Next I found this random string of big decorative lights the MiL bought a few years ago. I could never figure out a good spot for them, because the bulbs are so big but the string is actually really short. But in my quest to find a spot to hang them where they would be near a semi-concealed outlet and wouldn't get yanked down by destructive gremlins (CHARLIE), I inadvertently stumbled across the perfect place.


The kids LOVE these lights. It's the first thing they comment on every morning when they come downstairs. Though "comment" is a generous word for what Charlie does. He points and says, "Ba?" Which is what he says for everything, so I don't know.

I hung up some (unbreakable) stockings, strewed around some random (unbreakable) other stuff and called it good.

But what about the tree?

I wimped out this year and went with a tabletop tree again, so I wouldn't spend the holiday season shadowing Charlie to save the tree from imminent disaster.

Because we needed what A. termed "a micro-tree," he just went into the woods and whacked the top off of a pretty small one. I stuck it in a vase filled with broken flowerpot shards and wet sand and once again, called it good. Are you sensing a theme?

O Christmas shrub.

It's actually a pretty terrible little tree, all sparse and weirdly shaped and I don't even have any decorations on it yet, because that requires another trip to the distant attic, but you know what? The kids don't give a damn about any of that; they only see the lights. I think if I put up nothing but randomly looped strands of lights, they would be happy. 

You'd think I would have learned by now that trying to do things the way I did before I had kids by doing them without the kids is so not the point. The point is that I do have kids and so should do these things with the kids, however random and chaotic the result.

I'm a slow learner. And that really is a ridiculously ugly tree, but who cares? Not them, and therefore not me.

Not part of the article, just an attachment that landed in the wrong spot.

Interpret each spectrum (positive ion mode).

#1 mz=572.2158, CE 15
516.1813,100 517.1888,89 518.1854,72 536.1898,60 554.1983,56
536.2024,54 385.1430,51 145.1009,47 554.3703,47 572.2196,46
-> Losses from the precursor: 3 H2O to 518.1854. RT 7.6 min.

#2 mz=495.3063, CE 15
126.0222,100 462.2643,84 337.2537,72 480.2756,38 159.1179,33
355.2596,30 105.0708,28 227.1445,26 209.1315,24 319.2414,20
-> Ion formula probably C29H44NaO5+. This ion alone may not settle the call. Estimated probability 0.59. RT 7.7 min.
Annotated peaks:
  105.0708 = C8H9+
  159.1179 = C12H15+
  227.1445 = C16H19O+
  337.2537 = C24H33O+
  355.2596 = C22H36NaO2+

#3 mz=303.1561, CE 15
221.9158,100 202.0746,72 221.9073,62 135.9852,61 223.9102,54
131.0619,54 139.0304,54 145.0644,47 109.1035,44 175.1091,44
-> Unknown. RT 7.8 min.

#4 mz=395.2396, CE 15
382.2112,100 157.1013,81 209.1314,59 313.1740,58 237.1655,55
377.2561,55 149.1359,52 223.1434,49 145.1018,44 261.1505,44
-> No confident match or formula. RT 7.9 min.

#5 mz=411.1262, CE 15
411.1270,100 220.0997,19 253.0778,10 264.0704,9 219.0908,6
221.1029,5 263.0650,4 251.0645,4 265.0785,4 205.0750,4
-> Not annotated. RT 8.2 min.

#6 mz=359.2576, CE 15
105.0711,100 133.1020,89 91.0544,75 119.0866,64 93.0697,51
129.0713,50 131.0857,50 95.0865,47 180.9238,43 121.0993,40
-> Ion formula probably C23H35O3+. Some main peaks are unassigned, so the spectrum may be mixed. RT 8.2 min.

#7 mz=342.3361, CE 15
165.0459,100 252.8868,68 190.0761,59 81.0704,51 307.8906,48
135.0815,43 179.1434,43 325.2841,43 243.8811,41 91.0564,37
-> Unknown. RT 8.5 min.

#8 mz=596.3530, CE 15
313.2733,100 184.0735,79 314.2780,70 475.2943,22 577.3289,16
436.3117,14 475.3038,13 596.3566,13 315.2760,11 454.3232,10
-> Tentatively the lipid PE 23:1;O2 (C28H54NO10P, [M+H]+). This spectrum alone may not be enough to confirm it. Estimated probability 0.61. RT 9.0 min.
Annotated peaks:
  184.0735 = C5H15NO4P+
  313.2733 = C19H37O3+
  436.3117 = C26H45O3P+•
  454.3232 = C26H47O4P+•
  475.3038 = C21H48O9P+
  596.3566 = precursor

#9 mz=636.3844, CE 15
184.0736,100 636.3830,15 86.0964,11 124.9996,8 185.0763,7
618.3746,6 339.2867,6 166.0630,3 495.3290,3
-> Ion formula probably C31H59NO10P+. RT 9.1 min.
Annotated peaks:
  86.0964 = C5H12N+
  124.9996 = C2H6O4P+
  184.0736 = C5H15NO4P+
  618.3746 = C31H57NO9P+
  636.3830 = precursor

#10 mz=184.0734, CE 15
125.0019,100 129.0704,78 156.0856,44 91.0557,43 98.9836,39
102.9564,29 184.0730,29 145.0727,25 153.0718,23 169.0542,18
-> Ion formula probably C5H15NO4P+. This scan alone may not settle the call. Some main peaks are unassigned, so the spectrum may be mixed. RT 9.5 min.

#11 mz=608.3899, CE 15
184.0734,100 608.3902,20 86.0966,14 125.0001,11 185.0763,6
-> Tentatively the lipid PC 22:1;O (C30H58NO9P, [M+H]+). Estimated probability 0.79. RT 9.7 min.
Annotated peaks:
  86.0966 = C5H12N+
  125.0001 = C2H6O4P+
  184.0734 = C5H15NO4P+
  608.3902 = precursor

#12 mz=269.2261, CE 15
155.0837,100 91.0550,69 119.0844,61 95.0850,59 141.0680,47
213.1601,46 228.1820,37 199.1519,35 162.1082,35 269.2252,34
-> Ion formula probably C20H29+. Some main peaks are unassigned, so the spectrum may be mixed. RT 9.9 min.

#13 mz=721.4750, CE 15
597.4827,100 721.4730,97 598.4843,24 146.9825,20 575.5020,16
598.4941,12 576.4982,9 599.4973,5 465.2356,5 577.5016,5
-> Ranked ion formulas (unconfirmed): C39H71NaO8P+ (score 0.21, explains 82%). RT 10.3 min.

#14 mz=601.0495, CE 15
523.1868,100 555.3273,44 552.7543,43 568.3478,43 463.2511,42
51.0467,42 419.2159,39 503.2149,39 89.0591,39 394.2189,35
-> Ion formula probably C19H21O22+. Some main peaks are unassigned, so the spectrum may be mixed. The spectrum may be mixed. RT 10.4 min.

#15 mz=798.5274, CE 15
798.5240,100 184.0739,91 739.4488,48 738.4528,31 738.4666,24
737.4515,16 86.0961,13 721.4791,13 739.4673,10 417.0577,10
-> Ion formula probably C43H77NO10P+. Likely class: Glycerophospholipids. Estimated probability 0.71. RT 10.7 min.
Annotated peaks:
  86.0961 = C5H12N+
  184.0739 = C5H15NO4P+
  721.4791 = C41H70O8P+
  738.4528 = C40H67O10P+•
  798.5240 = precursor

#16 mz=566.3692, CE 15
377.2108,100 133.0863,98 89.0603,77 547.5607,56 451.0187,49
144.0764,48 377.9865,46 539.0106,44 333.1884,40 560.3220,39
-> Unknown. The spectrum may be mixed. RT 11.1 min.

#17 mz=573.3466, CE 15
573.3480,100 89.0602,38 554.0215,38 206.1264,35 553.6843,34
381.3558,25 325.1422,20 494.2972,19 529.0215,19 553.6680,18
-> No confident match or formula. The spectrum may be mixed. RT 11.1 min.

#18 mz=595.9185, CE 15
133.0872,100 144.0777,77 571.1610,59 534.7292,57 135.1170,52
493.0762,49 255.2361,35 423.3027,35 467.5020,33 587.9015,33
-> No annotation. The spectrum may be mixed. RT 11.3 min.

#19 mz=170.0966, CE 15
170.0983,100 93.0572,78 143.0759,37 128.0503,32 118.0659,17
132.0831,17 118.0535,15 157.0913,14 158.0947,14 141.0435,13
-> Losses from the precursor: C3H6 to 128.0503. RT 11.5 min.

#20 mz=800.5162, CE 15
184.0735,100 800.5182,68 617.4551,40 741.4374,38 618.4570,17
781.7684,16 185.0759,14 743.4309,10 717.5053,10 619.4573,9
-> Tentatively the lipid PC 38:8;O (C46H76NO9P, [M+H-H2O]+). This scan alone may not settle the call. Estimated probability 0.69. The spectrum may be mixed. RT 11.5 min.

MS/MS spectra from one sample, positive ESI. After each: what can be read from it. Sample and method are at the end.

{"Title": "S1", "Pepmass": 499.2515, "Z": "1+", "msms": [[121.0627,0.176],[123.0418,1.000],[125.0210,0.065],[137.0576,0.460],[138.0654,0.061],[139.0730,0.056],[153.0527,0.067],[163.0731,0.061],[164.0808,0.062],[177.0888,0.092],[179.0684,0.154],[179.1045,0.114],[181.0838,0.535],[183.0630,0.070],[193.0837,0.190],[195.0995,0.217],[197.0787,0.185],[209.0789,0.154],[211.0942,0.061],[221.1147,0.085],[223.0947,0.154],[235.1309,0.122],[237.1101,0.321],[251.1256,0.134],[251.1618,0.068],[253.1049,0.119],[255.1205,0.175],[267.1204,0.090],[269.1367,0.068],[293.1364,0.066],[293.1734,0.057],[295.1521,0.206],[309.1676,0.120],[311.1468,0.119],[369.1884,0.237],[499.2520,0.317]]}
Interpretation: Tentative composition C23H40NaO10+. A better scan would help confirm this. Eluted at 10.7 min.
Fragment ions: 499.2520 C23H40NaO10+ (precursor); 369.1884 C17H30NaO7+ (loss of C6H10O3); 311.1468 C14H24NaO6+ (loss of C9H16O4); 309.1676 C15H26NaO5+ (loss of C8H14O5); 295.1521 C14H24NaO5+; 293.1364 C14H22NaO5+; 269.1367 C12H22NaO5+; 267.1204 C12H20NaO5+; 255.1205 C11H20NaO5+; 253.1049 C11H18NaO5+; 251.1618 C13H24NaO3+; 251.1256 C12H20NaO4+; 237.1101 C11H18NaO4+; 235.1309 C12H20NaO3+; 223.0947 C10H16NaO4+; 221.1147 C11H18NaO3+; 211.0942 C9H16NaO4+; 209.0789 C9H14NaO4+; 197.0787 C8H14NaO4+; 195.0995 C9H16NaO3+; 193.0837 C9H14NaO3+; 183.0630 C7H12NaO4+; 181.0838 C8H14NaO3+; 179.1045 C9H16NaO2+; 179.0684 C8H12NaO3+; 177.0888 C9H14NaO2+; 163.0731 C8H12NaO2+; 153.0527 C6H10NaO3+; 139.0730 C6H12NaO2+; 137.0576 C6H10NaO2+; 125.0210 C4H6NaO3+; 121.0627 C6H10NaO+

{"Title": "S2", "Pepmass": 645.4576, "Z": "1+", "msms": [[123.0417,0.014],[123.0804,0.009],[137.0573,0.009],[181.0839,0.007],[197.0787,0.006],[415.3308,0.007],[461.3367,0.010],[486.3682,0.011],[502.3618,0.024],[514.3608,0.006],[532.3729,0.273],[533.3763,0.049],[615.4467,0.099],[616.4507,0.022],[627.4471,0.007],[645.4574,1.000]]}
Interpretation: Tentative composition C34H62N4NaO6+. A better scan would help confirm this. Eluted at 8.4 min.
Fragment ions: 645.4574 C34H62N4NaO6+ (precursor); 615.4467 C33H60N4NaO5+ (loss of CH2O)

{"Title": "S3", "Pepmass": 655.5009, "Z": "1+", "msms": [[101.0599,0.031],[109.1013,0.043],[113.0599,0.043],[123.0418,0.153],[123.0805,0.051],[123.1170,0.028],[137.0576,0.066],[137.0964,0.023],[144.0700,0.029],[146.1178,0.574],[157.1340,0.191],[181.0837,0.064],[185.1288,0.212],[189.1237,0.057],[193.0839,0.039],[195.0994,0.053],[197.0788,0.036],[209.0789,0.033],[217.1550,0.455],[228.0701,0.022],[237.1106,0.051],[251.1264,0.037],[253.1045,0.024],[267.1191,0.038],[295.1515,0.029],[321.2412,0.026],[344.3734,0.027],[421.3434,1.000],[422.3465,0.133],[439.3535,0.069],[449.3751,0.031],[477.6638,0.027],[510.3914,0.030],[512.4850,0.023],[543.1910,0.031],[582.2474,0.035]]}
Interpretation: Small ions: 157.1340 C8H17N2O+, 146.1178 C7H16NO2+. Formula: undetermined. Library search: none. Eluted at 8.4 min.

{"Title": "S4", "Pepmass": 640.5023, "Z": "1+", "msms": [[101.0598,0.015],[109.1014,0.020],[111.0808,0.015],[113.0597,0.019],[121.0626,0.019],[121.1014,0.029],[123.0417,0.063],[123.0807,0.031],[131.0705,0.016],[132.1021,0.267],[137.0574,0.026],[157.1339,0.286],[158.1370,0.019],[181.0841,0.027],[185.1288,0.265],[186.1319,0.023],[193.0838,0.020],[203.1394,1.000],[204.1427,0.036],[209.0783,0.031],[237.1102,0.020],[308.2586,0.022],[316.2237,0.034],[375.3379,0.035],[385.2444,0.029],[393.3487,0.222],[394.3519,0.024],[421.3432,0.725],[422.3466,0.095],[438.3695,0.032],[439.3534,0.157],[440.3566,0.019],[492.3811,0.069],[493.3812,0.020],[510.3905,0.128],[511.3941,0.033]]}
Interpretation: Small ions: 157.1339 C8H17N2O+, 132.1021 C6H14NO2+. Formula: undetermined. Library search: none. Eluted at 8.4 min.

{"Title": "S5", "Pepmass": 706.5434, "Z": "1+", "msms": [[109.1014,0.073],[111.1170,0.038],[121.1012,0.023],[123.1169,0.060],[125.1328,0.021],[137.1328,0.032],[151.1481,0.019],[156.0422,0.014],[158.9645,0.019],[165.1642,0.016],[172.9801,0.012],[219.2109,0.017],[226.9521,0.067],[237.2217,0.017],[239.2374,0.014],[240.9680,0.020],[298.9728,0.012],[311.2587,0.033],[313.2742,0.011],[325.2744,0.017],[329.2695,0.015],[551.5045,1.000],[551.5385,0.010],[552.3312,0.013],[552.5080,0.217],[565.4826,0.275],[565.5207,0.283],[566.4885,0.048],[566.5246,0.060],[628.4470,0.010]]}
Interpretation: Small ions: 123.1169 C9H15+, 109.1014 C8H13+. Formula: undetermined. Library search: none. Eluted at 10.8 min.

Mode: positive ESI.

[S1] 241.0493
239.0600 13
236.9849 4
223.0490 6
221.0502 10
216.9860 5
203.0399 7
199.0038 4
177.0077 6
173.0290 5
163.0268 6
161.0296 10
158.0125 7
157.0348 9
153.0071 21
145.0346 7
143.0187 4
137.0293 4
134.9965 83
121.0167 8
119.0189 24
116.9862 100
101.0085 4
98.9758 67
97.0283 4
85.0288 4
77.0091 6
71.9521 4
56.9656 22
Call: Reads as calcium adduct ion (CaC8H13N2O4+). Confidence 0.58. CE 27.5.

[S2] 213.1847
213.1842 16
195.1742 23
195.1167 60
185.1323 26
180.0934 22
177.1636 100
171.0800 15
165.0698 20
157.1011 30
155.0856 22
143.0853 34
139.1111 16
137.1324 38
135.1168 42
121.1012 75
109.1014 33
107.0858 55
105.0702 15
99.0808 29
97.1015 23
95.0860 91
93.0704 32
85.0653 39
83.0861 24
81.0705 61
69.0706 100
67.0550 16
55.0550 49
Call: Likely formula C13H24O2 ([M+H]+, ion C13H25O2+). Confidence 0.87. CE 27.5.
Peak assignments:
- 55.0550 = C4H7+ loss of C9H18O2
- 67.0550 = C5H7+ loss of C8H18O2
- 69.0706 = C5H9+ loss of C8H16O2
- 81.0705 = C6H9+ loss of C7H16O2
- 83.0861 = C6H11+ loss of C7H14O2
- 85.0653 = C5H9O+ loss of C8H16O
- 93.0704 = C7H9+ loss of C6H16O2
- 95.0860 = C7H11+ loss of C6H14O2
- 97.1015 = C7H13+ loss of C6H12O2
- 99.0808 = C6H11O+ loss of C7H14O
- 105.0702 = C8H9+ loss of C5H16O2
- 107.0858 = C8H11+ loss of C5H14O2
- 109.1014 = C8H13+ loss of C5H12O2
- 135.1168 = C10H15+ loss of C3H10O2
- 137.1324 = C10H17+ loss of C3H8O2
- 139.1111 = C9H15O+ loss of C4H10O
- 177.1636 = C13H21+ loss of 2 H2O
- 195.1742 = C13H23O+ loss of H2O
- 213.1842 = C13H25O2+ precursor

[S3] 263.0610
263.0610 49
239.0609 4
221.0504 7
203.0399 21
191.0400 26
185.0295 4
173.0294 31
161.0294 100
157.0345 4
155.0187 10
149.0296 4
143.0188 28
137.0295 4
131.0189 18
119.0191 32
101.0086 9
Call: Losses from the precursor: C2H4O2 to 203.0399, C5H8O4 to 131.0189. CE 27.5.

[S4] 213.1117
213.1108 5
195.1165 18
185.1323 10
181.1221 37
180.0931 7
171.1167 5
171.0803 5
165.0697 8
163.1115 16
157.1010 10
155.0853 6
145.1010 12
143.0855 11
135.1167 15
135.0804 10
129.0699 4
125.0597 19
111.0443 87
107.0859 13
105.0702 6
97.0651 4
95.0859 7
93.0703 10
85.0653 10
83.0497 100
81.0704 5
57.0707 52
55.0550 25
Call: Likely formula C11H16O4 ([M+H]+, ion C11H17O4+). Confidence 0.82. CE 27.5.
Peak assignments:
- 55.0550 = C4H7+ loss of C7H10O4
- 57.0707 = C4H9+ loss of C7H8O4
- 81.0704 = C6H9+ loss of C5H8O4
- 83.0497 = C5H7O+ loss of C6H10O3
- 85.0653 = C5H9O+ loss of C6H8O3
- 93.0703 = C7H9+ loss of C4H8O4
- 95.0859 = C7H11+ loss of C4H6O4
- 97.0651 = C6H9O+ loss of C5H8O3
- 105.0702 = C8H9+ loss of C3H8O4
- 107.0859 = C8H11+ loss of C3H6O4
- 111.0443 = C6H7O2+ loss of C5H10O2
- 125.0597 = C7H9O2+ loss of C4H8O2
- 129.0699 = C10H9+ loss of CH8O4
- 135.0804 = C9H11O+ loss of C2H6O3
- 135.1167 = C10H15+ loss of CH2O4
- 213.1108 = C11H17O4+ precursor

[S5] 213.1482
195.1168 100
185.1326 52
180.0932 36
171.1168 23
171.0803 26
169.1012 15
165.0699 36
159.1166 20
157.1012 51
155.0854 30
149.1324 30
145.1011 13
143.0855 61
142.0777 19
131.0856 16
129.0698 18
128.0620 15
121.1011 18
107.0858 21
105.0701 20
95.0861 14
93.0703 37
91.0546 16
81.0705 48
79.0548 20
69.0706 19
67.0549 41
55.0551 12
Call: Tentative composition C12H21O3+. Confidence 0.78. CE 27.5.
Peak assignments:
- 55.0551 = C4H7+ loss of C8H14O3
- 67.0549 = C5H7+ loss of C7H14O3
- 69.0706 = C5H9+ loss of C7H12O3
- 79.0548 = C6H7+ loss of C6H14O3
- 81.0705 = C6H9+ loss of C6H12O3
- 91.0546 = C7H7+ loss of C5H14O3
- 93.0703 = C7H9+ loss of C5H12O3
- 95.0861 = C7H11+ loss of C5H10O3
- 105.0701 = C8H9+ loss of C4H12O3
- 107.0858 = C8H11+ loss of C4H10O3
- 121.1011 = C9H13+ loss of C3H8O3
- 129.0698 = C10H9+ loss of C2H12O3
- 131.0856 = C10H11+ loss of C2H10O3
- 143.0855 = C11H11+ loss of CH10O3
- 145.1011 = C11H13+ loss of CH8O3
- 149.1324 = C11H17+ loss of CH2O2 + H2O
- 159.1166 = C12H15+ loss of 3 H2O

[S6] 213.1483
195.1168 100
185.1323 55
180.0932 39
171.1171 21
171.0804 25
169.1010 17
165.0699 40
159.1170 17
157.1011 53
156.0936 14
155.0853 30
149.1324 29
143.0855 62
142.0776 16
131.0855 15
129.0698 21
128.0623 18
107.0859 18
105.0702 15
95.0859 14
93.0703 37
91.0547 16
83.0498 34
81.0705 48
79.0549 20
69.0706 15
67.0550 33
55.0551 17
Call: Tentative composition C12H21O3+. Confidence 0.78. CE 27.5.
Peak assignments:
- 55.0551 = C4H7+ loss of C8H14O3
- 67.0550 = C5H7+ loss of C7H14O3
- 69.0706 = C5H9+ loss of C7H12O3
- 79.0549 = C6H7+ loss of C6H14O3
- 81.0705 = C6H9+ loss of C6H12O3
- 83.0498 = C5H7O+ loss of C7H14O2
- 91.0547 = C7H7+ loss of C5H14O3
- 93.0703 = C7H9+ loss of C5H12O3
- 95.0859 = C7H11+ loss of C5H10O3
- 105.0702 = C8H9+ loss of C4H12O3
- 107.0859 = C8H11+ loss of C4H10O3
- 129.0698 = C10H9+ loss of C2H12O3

Merry pre-Christmas!

Monday, December 16, 2013

A Snowy Celebration

Birthdays are all about doing what the birthday person wants to do. So when I saw that the forecast on A.'s birthday called for cold temperatures and many inches of snow, I arranged a special outing for his birthday.


We went snowshoeing in a forest preserve in the hills about an hour from us. There was even more snow there, plus a big pine plantation to block the wind, which is what made the 19-degree temperature bearable.

I was there, too.

I'm wearing the MiL's snowshoes. I do not own snowshoes, not being a really big proponent of voluntarily leaving the woodstove in such conditions.

So we shoed.

And it was achingly wholesome.

We only snowshoed for about ten minutes--which is quite long enough for a three-year-old's legs--before leaving the path and going a little ways into the woods to light a fire.

And when I say "we," I of course mean A., with Charlie's supervision.

We released Charlie from the pack in which he had been hanging out quite happily. 

He was not quite so happy standing on his own tiny feet in eight inches of snow, but he was brave.

Cubby, on the other hand, was very happy. He suggested we go home to get the Pack 'n' Play for Charlie so we could all camp out there. An interesting suggestion, but no.

Then Charlie soiled himself, so we had to go back to the car, where he got changed in the unheated back of the Subaru and cleaned up with literally frozen wipes.

I'm sorry, Charlie. This is life with the Family Blackrock.

It was a good time anyway, though. And a perfect way to celebrate A.'s birthday.

Sunday, December 15, 2013

Get Those Voices Ready

In honor of A.'s 33rd birthday today, it's time for yet another rendition of  "The Woodchuck Man Can."  It's a tradition.

Who can take a rifle and bring home tasty meat?
Who can build a spit to roast a lamb that all our friends can eat?

The woodchuck man
The woodchuck man can
The woodchuck man can 
'Cause he uses what he has and makes it work for him

Who can take a small boy to camp in a canoe?
Who can make tomato stakes with the locust that he hewed?

The woodchuck man
The woodchuck man can
The woodchuck man can 
'Cause he uses what he has and makes it work for him

Who can build a wood crane to operate by hand?
Who can make a boat for stones to haul across the land?

The woodchuck man
The woodchuck man can
The woodchuck man can 
'Cause he uses what he has and makes it work for him

Happy birthday to A., the woodchuckiest man of them all.

P.S. As always, you're welcome to contribute a verse to the song if you're so inclined.